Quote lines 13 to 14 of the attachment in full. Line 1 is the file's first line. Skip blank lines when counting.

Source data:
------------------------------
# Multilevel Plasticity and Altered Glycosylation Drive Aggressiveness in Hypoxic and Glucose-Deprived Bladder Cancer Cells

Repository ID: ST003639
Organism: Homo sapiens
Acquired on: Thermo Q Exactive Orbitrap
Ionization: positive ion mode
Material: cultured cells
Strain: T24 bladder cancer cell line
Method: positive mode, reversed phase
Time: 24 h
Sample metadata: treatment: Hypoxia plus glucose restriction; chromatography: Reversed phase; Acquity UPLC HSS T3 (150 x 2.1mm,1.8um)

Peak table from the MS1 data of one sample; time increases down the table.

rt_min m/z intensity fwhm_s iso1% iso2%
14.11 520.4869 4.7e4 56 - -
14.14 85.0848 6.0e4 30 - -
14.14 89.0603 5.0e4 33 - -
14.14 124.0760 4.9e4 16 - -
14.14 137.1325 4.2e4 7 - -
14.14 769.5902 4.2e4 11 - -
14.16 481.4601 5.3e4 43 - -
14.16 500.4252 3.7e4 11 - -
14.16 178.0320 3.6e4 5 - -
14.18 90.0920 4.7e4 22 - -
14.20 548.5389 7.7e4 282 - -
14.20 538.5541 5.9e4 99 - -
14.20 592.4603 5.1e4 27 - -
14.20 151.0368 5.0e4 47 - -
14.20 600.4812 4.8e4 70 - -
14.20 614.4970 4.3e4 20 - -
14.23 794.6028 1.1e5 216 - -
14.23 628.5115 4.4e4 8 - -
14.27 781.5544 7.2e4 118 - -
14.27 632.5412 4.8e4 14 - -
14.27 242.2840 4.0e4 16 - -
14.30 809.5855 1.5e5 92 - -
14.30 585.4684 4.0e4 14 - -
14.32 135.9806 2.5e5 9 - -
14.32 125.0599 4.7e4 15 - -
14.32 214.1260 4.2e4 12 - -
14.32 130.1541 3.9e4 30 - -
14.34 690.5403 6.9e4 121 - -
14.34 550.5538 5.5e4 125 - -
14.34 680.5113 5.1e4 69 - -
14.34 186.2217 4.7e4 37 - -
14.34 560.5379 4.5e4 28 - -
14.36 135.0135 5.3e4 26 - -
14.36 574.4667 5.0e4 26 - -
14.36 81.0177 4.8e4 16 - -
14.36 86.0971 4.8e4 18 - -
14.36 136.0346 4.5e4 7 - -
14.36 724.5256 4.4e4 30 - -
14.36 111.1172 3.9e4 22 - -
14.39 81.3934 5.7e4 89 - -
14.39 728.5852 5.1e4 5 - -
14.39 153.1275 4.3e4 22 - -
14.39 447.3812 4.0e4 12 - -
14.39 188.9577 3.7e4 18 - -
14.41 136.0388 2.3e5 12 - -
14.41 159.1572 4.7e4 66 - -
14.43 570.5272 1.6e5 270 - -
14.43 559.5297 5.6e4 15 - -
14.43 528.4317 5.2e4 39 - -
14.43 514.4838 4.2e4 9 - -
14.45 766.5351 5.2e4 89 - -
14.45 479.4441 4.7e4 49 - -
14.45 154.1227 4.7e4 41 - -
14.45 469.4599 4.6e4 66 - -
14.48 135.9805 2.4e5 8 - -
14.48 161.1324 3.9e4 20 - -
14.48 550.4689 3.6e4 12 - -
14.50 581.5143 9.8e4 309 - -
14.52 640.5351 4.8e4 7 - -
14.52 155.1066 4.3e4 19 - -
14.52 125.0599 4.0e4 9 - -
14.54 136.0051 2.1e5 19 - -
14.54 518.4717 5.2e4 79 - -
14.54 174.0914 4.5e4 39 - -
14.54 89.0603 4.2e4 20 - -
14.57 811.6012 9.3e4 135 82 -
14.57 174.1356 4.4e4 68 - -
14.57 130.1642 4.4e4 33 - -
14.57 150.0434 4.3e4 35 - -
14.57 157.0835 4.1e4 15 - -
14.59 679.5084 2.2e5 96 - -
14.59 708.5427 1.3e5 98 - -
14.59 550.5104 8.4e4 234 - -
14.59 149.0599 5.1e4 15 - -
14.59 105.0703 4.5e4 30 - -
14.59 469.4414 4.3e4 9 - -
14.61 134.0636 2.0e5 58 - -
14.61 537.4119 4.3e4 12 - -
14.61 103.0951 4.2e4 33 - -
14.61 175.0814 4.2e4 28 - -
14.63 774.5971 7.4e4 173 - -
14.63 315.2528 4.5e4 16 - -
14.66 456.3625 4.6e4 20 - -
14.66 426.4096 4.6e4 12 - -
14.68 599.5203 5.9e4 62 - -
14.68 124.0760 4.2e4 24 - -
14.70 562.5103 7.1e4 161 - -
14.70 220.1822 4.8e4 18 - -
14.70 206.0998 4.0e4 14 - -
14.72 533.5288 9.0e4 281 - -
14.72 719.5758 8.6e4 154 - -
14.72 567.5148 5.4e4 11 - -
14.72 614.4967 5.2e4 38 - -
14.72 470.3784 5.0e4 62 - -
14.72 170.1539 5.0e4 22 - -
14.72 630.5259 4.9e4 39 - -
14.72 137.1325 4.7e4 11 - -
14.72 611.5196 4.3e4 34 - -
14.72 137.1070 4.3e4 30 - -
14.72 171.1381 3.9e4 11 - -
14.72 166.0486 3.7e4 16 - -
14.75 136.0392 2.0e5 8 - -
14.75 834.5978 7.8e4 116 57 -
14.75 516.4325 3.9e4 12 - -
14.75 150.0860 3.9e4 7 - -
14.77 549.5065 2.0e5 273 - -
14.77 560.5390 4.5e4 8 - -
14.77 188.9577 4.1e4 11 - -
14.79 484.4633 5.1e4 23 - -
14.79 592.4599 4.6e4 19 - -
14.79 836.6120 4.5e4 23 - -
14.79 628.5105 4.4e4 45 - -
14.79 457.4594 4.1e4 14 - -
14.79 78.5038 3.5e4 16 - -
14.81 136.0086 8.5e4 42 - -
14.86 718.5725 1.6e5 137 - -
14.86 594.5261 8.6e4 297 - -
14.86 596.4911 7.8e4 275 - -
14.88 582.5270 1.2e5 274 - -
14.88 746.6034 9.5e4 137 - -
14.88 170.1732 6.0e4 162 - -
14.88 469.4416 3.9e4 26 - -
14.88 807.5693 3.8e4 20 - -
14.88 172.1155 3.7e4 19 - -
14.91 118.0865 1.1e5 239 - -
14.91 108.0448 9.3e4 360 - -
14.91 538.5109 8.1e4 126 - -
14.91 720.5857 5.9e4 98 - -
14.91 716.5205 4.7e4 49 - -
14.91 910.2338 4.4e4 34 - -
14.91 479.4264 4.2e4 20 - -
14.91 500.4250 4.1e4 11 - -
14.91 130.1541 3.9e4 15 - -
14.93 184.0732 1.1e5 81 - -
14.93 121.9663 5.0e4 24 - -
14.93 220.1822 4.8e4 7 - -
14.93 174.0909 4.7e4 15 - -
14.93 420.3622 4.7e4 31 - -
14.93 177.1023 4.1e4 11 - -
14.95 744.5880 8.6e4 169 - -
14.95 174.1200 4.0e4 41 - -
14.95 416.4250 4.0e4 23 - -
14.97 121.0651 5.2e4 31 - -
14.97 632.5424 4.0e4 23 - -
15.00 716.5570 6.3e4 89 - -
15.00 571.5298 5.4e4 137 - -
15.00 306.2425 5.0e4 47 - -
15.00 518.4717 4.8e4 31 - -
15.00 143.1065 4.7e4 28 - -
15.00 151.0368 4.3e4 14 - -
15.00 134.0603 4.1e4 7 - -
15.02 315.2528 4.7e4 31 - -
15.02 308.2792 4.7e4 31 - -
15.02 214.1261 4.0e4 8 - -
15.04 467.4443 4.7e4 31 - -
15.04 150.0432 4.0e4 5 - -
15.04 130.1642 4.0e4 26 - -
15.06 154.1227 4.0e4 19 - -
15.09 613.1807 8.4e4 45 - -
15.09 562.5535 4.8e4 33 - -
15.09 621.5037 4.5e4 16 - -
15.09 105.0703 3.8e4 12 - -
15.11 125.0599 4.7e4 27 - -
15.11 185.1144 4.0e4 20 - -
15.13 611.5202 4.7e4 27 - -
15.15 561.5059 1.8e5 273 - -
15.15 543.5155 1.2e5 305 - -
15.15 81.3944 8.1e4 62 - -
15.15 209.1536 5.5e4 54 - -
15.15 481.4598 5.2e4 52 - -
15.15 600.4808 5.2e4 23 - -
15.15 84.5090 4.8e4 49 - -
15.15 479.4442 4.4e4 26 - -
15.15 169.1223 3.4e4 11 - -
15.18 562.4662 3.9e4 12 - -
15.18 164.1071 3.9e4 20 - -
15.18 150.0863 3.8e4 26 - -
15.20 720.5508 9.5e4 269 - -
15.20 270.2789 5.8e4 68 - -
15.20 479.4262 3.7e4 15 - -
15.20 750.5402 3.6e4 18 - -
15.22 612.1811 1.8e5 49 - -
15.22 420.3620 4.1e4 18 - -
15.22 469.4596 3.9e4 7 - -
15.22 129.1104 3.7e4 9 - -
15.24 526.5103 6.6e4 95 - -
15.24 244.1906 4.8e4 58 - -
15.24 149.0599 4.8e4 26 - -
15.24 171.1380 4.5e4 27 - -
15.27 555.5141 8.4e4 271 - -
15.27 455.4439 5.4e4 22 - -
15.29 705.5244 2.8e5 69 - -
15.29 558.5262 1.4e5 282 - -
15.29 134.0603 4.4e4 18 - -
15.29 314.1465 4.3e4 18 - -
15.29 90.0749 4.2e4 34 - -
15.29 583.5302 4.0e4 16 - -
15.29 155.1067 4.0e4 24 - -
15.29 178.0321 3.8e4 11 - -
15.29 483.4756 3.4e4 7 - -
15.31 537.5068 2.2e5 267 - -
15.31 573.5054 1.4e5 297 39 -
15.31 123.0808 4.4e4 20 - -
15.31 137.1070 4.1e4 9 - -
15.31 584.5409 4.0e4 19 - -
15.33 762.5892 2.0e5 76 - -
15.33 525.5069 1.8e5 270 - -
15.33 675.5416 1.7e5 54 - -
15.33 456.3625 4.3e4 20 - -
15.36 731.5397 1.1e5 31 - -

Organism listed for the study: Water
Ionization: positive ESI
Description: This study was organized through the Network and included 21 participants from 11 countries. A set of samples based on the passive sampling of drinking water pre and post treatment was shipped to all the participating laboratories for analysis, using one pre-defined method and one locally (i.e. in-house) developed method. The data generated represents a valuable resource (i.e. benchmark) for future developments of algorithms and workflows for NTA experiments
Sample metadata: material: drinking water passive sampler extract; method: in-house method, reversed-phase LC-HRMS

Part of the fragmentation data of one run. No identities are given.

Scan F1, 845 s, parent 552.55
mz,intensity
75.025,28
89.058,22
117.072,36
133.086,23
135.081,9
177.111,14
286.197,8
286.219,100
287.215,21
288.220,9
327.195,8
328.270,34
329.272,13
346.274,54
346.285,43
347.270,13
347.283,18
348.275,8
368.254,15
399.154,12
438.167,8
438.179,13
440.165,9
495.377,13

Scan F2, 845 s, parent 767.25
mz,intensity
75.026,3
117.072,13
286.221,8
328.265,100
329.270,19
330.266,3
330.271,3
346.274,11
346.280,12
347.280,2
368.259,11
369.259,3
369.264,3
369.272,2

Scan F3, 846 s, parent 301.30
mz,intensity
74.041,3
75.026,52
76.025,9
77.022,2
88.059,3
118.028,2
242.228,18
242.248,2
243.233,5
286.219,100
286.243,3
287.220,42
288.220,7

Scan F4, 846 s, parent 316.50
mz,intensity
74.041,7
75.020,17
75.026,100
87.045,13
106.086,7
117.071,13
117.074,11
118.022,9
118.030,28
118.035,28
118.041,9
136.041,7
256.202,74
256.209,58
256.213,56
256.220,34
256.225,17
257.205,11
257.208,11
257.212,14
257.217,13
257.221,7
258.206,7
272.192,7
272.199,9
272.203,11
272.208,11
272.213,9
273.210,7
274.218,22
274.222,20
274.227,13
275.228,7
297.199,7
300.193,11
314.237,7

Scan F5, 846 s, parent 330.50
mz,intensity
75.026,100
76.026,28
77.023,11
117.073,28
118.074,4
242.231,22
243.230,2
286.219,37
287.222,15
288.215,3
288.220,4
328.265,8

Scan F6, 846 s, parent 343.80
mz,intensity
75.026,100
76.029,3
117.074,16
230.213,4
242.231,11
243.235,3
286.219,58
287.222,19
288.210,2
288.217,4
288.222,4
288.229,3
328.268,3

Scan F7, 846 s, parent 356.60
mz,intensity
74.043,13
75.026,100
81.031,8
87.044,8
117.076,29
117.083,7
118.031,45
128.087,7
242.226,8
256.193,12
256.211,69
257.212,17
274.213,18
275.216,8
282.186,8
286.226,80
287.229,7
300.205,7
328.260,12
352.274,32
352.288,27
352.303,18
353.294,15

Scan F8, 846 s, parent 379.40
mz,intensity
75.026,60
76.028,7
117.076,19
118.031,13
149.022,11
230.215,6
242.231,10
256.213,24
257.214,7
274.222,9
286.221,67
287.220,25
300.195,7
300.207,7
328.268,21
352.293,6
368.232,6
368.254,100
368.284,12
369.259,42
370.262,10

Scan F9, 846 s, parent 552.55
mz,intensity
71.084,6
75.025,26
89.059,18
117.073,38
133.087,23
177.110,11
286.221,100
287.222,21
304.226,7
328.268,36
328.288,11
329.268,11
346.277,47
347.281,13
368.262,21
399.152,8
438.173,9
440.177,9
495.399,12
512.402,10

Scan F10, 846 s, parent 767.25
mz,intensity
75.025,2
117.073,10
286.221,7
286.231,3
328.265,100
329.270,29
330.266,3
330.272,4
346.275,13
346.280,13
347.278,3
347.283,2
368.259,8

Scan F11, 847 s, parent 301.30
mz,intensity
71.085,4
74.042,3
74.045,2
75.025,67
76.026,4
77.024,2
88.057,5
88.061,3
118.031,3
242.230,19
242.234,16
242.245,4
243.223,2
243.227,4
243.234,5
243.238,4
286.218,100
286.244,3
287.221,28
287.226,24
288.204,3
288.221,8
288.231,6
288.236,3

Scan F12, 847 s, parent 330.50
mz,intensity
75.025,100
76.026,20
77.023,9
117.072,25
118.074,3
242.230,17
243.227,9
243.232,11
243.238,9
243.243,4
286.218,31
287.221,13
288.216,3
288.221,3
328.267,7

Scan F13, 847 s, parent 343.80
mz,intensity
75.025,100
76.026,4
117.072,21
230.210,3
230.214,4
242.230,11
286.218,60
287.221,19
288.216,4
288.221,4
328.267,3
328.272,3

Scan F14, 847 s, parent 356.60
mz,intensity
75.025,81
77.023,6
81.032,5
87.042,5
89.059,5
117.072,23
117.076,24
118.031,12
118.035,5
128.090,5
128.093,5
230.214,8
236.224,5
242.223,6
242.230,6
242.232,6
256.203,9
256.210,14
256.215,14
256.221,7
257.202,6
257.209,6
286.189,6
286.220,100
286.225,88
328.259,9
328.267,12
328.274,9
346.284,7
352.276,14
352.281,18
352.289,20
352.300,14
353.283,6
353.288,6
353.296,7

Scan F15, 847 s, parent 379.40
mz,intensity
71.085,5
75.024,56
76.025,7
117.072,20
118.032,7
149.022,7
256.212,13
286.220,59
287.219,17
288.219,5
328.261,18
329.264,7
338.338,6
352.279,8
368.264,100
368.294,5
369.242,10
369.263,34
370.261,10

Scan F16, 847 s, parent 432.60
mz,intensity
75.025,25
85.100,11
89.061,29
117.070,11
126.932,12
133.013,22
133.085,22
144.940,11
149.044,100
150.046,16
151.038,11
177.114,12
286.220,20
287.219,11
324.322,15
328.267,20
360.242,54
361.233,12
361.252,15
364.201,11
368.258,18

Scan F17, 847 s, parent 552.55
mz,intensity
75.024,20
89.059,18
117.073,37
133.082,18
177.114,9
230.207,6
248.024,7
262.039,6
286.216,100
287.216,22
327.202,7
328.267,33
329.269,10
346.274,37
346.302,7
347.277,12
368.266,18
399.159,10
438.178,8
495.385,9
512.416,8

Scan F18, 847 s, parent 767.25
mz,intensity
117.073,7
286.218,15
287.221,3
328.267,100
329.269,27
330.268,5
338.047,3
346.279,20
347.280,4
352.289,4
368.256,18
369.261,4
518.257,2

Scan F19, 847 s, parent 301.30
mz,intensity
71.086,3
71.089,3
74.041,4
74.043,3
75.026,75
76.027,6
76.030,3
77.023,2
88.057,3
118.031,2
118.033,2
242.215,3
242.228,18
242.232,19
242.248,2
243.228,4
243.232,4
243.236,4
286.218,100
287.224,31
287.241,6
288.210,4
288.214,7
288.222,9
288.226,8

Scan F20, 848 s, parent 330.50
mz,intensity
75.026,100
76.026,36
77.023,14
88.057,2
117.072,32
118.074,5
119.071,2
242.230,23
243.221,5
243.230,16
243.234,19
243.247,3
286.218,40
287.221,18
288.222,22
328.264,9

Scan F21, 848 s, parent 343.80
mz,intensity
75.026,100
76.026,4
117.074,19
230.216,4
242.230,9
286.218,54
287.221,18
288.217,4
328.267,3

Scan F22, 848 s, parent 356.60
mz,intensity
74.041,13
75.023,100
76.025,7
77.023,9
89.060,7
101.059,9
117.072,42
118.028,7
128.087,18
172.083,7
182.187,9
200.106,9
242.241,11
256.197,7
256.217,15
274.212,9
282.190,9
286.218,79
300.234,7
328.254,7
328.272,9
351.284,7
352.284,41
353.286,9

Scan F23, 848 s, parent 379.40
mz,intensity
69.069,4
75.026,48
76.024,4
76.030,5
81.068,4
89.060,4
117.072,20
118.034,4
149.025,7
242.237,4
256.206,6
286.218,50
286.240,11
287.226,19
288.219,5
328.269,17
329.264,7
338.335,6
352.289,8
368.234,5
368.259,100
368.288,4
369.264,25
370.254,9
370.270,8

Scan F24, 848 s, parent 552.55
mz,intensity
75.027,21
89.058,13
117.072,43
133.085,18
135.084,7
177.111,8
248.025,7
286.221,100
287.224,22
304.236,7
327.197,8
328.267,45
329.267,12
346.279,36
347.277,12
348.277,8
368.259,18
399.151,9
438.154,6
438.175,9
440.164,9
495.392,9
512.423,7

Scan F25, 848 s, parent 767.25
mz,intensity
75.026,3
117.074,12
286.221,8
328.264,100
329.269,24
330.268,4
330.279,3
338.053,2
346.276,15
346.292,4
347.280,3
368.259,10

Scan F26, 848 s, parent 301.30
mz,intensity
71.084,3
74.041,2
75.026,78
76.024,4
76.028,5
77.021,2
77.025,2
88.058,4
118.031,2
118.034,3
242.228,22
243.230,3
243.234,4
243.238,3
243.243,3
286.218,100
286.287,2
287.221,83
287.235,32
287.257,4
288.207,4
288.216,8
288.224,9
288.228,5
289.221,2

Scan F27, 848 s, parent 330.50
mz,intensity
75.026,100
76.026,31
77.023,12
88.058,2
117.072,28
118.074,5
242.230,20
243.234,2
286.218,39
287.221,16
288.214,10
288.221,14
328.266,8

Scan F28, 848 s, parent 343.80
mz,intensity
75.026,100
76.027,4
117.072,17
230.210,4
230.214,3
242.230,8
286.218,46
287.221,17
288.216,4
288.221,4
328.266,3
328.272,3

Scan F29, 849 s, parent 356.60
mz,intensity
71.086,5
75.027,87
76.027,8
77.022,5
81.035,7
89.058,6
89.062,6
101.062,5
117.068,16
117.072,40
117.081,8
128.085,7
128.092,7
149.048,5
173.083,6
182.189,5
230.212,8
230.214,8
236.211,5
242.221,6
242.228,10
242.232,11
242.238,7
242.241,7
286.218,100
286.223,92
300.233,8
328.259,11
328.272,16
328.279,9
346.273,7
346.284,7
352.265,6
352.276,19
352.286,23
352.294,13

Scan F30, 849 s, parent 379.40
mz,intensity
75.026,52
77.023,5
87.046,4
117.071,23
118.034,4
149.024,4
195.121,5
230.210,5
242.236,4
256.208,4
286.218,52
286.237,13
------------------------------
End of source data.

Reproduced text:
14.11 520.4869 4.7e4 56 - -
14.14 85.0848 6.0e4 30 - -